Appeal from the District Court of the United States for the Eastern District of New York.
Before AUGUSTUS N. HAND, CLARK, and FRANK, Circuit Judges.
John R. Blair Company, a creditor of the bankrupt, Abe Gold, filed two objections to the latter's application for a discharge:
First, that the bankrupt had "destroyed, concealed and failed to keep or preserve books of account or records from which his financial condition and business transactions might be ascertained".
Second, that the bankrupt "permitted to be removed, destroyed or concealed his property with intent to hinder, delay, and defraud his creditors", by delivering to his wife checks received from persons owing him sums aggregating $20,000.
After hearing the testimony the referee overruled both objections in a lengthy opinion, and thereafter denied an application by the objecting creditor for a rehearing and for an opportunity to offer further evidence, and granted a discharge.The objecting creditor then filed a petition to review the decision of the referee. This petition was denied and the decision of the referee was affirmed by the district judge. The objecting creditor appeals from this order. In our opinion the order was right and should be affirmed.
The bankrupt was in the business of floor laying. He produced books which were incomplete because they did not contain a list of the contracts he was performing and also did not contain entries of amounts received from concerns indebted to him which aggregated $73,042.44, or nearly 25% of his total receipts during the two years preceding the filing of his voluntary petition in bankruptcy. He accounted for these moneys, however, by testimony of himself and his wife that the $73,042.44 was represented by checks from his customers, which he gave to his wife, and which she cashed. She testified that she gave the proceeds to him, and that he disbursed the moneys in meeting pressing accounts payable and in meeting business contracts, payrolls, and some other small items. While the checks she cashed were not put through the husband's bank, the witnesses said that this was because his account did not have sufficient funds to respond to immediate demands of his business which he could meet by using the cash received through his wife's bank when she got the checks cashed. The referee believed this testimony and was satisfied with the explanation. The checks thus cashed were not entered in the bankrupt's regular books, but were listed on the stub of his checkbook, in which he also entered the disposition of the proceeds which he used to pay his creditors.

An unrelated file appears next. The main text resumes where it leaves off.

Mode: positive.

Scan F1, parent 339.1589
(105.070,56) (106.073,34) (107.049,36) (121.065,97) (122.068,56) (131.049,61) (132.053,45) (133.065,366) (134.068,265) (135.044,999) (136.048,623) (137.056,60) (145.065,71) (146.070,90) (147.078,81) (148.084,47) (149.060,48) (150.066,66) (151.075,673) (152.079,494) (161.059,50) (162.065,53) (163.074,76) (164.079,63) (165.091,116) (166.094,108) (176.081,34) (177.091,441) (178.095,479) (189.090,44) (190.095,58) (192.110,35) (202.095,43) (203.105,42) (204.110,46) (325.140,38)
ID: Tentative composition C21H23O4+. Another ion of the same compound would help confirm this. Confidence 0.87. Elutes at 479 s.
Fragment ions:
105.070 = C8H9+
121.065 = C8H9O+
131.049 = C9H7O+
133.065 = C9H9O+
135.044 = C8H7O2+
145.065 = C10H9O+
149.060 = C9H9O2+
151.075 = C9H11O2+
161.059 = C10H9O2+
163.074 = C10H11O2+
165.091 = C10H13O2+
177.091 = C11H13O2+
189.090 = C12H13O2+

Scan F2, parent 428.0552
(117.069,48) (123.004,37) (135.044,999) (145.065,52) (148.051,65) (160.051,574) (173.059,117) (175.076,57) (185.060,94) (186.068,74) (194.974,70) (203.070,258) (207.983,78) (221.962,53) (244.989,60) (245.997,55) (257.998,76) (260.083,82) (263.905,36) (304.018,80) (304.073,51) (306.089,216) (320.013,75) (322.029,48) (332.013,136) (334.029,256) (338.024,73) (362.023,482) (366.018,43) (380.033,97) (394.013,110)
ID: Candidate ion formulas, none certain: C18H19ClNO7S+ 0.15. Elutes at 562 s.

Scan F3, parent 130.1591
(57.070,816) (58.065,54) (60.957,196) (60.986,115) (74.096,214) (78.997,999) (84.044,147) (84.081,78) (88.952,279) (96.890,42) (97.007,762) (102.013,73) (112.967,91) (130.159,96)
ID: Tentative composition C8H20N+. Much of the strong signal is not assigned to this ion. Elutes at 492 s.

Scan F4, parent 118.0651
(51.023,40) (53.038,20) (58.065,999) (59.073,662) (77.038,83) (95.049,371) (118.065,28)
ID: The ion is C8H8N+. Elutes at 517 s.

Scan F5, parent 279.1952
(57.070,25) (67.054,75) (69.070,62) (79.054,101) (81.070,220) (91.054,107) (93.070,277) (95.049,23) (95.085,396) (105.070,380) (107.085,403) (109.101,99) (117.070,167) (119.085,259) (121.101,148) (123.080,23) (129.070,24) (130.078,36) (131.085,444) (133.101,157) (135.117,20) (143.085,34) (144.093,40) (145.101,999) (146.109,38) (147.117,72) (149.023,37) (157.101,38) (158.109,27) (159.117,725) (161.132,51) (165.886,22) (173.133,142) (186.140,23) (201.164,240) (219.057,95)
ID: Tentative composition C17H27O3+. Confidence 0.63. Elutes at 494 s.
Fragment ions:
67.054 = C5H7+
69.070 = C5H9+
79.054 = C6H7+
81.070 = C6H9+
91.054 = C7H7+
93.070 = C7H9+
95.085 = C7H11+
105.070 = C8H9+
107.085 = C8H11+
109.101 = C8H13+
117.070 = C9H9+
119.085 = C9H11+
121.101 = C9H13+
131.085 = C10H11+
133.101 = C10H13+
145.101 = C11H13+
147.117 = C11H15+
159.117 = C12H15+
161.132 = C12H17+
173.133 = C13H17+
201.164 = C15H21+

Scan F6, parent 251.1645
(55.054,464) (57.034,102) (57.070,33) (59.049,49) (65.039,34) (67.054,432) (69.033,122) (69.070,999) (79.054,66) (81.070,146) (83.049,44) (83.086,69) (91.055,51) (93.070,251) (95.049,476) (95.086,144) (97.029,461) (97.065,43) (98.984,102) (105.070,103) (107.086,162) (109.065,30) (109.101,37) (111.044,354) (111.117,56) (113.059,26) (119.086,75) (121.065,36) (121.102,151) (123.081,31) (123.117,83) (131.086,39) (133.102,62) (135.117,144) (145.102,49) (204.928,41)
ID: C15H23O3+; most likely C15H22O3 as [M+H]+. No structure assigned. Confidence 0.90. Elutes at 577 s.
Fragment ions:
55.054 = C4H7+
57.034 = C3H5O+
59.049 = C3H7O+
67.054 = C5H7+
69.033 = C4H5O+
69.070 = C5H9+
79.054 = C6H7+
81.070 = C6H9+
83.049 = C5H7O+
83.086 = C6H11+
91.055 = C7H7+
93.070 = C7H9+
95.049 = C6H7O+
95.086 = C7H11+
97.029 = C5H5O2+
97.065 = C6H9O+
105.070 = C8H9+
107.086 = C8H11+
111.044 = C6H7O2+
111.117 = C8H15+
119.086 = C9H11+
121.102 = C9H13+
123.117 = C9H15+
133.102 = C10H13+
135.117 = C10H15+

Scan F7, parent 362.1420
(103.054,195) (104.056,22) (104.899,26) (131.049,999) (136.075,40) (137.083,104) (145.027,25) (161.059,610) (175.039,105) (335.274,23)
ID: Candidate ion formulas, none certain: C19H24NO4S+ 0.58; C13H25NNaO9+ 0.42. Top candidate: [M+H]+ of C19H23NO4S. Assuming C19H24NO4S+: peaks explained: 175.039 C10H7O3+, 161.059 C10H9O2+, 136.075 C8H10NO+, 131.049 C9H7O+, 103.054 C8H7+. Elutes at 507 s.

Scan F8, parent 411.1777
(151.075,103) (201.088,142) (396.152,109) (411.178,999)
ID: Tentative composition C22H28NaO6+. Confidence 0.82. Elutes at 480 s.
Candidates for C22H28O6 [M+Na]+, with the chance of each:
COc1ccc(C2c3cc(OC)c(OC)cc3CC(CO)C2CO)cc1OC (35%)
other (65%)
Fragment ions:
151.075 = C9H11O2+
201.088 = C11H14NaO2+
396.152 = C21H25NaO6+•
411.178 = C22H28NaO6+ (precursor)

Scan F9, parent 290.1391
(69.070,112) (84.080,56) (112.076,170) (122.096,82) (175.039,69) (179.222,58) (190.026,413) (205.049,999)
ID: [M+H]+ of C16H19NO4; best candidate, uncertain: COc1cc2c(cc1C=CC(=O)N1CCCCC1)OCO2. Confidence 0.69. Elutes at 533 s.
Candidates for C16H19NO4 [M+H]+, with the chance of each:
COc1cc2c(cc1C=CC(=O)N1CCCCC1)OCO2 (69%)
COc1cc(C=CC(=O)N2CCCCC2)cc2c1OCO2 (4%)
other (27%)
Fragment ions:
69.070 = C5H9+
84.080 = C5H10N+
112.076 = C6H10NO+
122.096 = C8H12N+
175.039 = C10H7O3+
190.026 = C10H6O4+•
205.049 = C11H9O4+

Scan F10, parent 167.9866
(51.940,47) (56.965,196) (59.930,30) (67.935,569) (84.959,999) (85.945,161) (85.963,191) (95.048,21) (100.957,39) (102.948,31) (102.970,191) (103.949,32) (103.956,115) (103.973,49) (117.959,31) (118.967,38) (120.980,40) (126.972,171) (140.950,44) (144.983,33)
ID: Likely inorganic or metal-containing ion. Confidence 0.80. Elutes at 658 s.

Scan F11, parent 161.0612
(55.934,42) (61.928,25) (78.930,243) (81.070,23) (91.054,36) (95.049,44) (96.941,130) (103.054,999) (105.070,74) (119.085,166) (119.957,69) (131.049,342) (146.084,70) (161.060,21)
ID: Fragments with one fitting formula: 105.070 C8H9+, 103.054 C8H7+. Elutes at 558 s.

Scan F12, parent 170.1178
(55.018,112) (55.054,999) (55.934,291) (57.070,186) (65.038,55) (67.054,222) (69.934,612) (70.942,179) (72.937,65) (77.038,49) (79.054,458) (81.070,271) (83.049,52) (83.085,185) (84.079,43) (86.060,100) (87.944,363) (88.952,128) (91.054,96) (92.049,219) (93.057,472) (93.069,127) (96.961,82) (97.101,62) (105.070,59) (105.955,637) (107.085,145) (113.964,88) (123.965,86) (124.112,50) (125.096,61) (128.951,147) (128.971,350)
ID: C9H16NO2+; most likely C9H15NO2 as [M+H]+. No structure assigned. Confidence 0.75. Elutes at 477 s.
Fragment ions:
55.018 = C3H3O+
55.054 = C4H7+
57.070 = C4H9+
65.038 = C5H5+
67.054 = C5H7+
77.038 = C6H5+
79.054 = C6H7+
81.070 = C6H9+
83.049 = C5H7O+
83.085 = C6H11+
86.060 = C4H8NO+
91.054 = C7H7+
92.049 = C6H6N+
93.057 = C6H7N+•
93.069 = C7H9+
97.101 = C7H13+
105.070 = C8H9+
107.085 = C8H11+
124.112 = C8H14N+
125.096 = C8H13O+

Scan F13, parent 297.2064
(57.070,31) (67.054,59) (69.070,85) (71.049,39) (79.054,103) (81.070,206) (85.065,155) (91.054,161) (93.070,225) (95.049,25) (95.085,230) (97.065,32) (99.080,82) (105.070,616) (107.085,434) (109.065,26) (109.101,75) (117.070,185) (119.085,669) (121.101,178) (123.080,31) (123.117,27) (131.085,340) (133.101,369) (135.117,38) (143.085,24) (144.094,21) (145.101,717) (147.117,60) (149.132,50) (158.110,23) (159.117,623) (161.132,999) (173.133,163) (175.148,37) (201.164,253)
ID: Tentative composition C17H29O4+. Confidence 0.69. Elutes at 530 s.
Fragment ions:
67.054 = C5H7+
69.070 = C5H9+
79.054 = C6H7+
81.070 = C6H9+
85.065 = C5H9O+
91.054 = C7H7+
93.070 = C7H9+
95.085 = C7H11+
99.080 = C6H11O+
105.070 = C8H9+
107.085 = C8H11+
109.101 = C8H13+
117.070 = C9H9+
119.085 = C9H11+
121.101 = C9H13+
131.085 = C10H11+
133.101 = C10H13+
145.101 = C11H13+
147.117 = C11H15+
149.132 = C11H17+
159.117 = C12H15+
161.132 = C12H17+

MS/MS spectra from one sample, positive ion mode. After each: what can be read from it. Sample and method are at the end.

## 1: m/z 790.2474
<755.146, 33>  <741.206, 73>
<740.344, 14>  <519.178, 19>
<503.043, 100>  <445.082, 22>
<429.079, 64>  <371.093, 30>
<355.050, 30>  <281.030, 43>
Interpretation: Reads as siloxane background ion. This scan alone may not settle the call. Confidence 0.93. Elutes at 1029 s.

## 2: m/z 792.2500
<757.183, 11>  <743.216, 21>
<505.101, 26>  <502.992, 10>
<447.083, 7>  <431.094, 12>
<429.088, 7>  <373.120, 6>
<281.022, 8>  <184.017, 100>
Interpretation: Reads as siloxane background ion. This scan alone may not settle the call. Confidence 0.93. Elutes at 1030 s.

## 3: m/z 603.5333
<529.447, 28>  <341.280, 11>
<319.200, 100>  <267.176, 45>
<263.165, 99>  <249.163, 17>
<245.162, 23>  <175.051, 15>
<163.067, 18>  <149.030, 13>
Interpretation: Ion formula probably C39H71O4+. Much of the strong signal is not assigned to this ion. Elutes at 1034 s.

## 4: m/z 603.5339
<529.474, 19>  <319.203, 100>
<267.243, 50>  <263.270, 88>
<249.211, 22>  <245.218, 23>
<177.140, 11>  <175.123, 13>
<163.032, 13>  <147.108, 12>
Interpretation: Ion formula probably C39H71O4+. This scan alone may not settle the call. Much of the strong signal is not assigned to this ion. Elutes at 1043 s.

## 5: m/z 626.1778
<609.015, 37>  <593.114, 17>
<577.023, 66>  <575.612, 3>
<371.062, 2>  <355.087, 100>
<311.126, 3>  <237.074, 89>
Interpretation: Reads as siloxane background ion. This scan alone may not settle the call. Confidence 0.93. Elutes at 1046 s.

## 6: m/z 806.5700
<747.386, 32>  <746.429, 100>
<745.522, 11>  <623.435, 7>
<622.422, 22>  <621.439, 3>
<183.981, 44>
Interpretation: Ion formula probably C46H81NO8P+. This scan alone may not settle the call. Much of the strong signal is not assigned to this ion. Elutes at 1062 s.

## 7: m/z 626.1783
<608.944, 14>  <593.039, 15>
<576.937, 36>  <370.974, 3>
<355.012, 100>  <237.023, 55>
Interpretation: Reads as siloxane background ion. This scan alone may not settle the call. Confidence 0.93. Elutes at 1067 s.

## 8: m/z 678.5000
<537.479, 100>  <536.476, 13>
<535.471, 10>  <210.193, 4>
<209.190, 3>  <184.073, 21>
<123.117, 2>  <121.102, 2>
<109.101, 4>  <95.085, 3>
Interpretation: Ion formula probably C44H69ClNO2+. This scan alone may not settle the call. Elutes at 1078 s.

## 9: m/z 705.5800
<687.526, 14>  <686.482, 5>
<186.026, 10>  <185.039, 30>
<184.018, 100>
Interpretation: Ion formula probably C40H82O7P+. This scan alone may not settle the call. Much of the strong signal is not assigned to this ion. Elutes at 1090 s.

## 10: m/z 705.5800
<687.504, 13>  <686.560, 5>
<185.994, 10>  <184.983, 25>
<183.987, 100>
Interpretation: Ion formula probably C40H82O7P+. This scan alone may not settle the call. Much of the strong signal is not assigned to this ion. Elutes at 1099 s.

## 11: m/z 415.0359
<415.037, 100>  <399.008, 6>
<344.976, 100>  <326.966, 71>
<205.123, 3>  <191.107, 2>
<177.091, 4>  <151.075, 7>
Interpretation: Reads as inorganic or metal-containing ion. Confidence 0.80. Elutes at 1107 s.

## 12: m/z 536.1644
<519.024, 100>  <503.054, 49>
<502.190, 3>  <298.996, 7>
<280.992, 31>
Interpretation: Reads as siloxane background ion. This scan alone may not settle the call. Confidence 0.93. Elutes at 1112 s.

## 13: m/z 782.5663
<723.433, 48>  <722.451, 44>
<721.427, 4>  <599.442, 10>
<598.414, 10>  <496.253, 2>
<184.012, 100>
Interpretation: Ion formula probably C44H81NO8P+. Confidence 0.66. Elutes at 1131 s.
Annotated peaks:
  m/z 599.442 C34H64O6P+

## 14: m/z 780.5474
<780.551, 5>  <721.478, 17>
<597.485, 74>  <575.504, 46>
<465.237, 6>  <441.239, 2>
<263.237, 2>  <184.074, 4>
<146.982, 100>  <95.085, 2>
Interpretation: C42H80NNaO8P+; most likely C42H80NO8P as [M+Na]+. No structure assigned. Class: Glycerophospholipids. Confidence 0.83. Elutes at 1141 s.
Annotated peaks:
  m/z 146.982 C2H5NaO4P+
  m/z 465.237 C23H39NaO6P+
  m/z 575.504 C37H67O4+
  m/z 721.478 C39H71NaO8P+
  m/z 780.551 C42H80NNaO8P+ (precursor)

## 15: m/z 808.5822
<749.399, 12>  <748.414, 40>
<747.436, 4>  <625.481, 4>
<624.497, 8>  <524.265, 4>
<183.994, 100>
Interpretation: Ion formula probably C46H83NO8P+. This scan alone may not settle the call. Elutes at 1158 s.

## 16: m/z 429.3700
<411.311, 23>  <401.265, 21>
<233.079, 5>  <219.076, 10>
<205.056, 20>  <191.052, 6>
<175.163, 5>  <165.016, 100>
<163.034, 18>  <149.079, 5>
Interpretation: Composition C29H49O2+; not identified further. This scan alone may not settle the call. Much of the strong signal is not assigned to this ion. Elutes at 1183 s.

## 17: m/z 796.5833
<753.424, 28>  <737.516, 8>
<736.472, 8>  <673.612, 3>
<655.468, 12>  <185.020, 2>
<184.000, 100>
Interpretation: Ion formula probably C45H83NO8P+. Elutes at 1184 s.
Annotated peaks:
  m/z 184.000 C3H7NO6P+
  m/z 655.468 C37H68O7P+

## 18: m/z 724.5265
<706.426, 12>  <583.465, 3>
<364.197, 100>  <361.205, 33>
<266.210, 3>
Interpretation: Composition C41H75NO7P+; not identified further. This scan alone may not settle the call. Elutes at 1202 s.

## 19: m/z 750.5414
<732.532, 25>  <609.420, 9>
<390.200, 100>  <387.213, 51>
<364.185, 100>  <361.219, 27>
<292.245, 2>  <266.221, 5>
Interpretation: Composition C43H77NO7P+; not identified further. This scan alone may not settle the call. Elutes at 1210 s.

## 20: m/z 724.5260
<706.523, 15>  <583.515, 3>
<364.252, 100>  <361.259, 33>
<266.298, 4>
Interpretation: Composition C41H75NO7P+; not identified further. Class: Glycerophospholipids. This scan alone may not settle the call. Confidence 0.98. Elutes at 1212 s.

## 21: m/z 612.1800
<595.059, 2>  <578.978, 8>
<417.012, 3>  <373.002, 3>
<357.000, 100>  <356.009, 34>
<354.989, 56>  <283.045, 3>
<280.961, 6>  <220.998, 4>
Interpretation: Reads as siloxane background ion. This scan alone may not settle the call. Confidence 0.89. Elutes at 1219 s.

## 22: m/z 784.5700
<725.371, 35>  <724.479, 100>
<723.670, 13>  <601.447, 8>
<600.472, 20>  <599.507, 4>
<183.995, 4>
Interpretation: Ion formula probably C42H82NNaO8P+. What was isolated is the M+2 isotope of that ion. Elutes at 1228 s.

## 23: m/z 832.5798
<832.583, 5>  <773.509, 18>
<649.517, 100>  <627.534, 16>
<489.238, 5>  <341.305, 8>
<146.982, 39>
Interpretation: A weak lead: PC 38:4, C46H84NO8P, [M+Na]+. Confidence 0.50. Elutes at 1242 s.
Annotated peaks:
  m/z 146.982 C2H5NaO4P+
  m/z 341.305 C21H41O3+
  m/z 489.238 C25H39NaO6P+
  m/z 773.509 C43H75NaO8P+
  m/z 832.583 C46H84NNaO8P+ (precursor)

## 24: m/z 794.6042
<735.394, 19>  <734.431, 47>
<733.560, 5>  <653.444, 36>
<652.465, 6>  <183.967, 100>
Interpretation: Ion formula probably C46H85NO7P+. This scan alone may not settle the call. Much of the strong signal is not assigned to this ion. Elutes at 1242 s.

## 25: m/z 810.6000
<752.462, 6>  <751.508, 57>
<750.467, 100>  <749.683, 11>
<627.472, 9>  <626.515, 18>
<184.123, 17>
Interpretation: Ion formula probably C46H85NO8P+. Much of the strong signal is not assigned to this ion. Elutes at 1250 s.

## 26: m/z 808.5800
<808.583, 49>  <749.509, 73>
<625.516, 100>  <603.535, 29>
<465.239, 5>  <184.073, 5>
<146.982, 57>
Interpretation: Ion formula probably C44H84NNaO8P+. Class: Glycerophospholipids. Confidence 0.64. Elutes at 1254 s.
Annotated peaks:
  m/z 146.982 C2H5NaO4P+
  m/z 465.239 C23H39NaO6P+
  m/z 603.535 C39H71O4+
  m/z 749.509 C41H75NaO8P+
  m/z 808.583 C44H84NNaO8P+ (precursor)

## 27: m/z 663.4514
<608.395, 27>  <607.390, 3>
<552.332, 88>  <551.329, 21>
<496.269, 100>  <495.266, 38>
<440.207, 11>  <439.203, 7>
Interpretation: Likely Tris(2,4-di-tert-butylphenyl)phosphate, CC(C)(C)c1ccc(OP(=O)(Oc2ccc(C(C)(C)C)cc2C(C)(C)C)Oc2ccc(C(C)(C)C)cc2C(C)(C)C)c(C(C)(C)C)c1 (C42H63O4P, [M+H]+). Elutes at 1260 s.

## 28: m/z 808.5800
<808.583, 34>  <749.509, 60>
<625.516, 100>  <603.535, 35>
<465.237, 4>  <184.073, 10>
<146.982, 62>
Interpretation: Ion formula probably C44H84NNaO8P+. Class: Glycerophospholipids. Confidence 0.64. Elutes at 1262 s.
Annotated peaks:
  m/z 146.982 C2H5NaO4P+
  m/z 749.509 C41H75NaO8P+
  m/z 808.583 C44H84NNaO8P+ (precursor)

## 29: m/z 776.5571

The testimony indicates that there were sufficient records of one kind or another to enable the bankrupt's financial condition to be ascertained. One book which contained a statement of the bankrupt's business contracts was not produced at the hearing and was apparently missing, but was evidently not deliberately secreted. The accountant produced by the bankrupt testified that the bankrupt's condition could be ascertained from the records that were available.
We cannot say that under the circumstances the decision of the referee was clearly erroneous and feel impelled to sustain his decision, as the district judge did, as a proper exercise of his discretion. Hultman v. Tevis, 9 Cir., 82 F.2d 940; Hedges v. Bushnell, 10 Cir., 106 F.2d 979.